Sacramento's Fremont closure plan puts adult education on the chopping block

6:10 PM, Apr 22, 2010   |    comments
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  • Lily Zhang, from China, studies English at Fremont Adult School.
  • An intermediate English class at Fremont School.

SACRAMENTO, CA - Teachers and students at Fremont Adult School were dismayed to learn Thursday that due to proposed budget cuts, this will probably be the last semester they will be able to take classes at their beloved school.

The Sacramento Unified School District is planning to cut Adult Education by 35 percent, or nearly $5,000,000. That means the 90-year-old school is slated for closure by this summer.

The school provides English as a second language (ESL) programs and classes to help students obtain their high school diploma (GED).

Teachers say students from all over the world have attended Fremont School to pursue their American dream,  mastering English and earning high school diplomas with many going on to college.

Some Fremont students said the school is the first place where they are introduced to the American way of life.

"I like the teachers," said Luisa Lozano, an immigrant from Colombia. "The teachers are wonderful teachers. The teachers are the most dedicated teachers. They teach us not just English, they teach us about the life."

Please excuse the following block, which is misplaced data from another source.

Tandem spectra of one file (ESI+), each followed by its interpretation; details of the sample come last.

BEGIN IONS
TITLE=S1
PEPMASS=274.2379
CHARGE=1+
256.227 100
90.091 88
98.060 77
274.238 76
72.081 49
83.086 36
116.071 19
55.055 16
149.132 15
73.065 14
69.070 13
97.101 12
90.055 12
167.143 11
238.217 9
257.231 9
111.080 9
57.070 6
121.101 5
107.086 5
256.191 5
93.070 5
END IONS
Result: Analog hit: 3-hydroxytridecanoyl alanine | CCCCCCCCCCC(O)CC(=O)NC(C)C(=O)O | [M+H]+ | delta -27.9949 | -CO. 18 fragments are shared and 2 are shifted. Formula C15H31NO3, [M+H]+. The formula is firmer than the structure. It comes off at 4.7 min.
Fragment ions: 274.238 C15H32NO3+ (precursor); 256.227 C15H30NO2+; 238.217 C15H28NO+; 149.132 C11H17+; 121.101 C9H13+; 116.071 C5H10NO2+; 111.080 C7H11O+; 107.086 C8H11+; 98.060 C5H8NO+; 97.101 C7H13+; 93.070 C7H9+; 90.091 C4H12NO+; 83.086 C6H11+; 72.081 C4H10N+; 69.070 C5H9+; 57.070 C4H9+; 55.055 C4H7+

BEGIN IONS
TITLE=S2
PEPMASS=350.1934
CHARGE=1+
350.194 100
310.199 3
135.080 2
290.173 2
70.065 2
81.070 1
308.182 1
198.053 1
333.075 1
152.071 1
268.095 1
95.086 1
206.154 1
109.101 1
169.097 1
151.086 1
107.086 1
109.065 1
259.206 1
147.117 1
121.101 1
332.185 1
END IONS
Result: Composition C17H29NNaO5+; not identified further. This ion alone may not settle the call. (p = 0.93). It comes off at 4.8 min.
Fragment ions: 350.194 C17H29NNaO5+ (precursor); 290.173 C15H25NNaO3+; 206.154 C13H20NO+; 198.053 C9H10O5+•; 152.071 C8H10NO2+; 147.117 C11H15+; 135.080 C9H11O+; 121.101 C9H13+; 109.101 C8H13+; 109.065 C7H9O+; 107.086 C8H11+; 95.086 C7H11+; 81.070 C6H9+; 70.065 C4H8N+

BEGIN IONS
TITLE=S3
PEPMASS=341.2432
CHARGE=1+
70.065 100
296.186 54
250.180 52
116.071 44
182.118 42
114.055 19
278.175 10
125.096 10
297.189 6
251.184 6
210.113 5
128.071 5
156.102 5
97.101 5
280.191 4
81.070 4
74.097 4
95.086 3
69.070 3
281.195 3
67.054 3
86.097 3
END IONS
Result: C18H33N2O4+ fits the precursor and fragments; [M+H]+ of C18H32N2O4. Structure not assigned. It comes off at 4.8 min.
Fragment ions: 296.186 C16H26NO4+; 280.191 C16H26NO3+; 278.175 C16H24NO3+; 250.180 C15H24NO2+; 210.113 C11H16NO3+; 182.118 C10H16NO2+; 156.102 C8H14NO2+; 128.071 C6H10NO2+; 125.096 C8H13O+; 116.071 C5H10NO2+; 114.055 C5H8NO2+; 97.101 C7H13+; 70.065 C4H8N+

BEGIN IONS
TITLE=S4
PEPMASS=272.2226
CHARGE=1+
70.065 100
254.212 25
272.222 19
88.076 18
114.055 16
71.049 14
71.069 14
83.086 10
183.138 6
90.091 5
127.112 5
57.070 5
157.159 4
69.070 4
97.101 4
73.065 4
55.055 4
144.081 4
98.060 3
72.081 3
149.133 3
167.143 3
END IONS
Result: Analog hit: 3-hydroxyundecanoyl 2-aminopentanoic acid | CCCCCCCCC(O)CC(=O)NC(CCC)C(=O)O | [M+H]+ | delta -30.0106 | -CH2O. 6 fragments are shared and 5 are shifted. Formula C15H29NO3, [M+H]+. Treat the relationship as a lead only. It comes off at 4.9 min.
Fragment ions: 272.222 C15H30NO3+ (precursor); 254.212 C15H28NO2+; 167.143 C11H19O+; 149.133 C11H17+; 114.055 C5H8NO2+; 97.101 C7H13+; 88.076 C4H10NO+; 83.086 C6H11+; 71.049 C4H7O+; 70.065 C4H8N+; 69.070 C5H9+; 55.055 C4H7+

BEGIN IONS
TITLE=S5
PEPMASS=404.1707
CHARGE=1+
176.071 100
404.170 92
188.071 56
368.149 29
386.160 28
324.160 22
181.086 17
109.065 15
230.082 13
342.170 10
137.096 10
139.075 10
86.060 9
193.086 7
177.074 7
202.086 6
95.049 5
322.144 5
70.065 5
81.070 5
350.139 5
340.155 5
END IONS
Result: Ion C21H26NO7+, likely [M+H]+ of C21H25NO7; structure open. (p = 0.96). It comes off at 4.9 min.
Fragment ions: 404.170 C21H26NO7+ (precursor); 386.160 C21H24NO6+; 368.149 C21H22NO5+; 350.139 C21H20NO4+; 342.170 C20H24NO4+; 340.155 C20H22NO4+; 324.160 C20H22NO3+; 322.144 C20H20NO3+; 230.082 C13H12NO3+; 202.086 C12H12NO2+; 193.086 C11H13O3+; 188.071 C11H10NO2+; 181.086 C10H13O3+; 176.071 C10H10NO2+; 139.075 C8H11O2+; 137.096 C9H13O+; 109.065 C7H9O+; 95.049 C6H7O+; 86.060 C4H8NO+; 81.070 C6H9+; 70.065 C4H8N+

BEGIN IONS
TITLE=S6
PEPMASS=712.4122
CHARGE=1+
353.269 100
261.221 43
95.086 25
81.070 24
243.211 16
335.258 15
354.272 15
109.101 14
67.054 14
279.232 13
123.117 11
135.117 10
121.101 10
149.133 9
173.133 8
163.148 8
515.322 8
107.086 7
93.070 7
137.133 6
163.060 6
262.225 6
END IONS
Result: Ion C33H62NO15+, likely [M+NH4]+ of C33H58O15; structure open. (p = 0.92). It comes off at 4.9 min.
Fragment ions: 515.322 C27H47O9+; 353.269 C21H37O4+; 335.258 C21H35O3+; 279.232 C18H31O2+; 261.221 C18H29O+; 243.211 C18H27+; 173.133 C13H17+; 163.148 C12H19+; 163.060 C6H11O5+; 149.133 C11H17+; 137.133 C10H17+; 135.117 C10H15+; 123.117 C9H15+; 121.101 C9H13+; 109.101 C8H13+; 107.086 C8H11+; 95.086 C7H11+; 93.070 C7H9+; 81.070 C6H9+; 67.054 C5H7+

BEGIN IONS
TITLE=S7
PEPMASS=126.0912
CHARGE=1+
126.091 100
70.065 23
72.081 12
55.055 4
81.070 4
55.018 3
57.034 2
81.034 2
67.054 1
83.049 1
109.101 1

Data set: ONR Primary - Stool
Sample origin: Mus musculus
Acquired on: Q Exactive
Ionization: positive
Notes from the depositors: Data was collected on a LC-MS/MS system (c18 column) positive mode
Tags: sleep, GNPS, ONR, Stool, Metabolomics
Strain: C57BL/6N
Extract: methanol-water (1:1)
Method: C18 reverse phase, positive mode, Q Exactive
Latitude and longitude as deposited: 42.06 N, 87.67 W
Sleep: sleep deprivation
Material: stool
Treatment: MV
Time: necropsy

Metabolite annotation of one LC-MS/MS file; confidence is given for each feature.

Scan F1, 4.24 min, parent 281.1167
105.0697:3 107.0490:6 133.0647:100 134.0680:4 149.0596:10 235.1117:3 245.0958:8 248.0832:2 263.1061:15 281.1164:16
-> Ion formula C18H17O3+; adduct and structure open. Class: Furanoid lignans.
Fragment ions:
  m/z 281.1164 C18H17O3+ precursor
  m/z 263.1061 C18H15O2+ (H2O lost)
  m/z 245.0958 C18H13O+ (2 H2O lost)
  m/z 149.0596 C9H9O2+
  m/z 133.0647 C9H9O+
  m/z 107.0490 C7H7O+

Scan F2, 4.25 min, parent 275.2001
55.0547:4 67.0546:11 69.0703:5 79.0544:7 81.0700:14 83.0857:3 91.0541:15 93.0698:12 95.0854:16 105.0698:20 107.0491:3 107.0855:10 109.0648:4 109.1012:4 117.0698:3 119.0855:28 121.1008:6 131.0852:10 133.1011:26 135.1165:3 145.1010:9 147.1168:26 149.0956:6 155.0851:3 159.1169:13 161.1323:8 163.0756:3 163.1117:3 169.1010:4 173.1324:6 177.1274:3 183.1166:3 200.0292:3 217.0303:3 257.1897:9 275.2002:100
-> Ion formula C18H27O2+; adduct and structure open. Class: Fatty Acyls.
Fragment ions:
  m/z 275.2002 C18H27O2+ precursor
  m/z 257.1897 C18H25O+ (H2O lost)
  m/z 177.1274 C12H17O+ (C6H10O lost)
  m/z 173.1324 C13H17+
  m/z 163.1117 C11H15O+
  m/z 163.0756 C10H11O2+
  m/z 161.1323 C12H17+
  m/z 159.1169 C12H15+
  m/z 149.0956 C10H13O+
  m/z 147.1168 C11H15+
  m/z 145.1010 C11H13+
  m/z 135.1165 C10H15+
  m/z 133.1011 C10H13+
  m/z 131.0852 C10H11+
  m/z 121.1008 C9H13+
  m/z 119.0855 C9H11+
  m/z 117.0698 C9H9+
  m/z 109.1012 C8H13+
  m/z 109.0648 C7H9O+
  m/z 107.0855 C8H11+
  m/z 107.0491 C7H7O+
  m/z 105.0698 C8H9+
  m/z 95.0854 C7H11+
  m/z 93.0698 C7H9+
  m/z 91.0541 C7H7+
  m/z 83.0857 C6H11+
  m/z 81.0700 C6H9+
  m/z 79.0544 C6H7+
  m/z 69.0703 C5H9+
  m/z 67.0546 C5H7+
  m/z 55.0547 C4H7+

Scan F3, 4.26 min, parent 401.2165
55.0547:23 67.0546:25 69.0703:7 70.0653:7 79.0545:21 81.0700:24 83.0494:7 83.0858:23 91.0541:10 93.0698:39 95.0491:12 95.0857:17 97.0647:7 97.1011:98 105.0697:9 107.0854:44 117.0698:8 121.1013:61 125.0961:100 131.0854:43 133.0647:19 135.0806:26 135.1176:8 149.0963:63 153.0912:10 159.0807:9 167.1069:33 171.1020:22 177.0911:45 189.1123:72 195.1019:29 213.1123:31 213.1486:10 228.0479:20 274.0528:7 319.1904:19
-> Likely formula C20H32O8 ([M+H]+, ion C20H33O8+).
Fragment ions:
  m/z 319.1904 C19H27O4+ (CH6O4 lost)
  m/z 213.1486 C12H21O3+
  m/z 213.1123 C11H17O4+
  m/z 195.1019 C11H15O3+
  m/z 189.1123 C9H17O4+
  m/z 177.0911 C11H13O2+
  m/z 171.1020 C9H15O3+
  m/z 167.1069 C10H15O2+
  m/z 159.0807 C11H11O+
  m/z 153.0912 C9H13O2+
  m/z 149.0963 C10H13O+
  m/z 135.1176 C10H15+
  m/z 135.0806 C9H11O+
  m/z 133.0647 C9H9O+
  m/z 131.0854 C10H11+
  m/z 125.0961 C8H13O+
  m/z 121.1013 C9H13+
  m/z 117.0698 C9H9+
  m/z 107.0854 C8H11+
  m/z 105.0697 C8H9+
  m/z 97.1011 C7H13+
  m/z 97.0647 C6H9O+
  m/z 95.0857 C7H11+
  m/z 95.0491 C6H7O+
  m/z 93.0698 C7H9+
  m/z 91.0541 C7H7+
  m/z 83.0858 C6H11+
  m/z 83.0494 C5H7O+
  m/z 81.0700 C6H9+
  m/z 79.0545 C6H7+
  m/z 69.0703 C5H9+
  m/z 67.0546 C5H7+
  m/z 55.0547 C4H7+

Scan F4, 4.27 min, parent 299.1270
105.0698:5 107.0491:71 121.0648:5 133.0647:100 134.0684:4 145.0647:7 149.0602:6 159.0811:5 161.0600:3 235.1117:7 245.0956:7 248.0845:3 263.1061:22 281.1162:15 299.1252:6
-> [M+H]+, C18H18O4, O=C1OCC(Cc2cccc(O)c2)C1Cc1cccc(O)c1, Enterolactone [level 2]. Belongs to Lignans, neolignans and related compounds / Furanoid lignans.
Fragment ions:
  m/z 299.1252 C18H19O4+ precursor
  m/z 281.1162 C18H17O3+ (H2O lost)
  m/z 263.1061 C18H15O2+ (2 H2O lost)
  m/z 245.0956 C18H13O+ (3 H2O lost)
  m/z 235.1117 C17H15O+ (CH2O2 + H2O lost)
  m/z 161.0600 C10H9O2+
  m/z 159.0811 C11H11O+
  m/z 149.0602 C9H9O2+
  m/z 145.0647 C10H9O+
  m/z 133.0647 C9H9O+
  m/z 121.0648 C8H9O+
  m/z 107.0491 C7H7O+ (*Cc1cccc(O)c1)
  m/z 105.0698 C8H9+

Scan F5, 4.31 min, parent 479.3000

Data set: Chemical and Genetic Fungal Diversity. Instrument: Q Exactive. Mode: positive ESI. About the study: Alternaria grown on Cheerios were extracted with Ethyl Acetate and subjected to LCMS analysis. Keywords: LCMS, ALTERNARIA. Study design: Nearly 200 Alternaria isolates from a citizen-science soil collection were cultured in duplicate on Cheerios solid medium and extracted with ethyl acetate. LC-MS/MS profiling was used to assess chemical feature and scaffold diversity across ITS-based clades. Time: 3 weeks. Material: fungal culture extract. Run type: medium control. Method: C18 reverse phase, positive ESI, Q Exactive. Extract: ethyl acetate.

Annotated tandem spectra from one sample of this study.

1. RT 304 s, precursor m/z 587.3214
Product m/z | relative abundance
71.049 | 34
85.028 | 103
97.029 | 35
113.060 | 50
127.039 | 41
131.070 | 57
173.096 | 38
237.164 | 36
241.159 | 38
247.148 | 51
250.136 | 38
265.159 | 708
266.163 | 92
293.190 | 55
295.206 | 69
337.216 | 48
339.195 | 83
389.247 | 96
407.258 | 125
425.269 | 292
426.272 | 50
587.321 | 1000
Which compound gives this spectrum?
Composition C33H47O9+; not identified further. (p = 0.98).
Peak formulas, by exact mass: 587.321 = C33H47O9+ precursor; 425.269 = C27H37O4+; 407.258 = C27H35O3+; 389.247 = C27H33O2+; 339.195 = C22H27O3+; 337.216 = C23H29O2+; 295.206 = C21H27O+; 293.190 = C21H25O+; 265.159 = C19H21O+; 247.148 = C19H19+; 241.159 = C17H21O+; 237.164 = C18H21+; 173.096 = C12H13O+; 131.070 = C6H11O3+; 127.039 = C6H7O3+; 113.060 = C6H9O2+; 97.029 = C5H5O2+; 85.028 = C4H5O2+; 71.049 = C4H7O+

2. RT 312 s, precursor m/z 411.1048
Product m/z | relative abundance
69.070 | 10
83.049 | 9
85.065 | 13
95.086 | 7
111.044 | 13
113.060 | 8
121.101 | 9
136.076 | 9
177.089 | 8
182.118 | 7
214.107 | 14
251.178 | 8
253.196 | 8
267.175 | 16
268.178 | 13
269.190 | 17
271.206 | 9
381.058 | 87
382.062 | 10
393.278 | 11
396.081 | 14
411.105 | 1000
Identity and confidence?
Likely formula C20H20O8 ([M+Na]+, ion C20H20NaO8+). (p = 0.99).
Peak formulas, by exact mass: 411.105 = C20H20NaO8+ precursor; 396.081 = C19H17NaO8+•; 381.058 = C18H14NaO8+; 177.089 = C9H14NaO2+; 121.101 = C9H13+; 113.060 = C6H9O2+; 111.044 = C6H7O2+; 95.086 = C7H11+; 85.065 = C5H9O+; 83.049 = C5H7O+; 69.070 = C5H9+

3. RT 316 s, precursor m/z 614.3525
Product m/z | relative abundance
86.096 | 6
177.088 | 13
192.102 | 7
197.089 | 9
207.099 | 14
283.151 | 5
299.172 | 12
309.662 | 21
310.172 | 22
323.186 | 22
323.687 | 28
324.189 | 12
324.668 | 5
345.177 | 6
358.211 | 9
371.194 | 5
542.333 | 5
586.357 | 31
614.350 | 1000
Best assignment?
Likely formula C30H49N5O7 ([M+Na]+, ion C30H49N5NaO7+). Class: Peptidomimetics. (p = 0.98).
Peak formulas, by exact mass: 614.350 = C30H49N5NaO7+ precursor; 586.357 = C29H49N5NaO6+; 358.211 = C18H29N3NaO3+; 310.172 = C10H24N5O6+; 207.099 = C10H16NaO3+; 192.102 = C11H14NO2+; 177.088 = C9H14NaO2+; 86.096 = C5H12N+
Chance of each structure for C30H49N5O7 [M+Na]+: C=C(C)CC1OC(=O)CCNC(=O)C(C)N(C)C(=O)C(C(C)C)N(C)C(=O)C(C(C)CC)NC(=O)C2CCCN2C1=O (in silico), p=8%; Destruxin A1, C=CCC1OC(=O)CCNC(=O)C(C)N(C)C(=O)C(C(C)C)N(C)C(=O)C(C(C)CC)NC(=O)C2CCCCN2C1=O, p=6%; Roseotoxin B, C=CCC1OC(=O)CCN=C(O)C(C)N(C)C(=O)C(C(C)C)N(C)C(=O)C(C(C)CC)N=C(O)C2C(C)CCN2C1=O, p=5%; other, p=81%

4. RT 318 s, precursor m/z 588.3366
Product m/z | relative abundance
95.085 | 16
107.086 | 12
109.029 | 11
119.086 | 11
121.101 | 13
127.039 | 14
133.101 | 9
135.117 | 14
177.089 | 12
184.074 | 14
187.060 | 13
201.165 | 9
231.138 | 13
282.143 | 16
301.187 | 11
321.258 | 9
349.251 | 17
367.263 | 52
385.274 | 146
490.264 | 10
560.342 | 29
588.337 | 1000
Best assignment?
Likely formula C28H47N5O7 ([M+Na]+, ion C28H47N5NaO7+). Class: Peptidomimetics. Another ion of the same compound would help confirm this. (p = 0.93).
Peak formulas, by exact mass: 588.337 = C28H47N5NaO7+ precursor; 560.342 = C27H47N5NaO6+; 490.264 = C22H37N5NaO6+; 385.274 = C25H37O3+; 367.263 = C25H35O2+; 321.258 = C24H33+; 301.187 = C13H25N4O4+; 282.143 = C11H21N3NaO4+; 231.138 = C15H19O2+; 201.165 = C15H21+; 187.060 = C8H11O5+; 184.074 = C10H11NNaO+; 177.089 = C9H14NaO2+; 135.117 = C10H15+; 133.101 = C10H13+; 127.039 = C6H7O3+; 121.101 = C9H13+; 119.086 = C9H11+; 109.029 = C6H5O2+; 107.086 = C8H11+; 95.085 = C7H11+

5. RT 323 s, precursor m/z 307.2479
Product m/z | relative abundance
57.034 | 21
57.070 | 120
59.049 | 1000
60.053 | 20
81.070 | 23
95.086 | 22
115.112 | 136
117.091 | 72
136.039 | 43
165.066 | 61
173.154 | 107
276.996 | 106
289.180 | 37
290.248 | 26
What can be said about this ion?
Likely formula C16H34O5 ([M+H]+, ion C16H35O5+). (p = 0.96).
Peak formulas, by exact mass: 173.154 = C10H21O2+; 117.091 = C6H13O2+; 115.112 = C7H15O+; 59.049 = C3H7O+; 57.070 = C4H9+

District officials said they are planning to move the ESL programs to their other sites, like the Florin Technology Education Center. However, the GED program's future still has not been decided.

Fremont students said it is the environment at Fremont School that they will miss the most. The relationship they have with their teachers is a special one, and the status of those jobs is under evaluation by the district.

"We have fun here," said principal John Miller. "We do things as a school here. You know, you don't really move a school. You're moving programs. You're moving people and that will be developed at a new place, but it takes time."

The cuts are one of the agenda items at the SUSD board meeting scheduled for 6:30 p.m. Thursday.

However, students said they won't let the school go down without a fight. "I'm worried about the future of future generations," said Lozano. "I am worried. I am sad."

By John Larimore,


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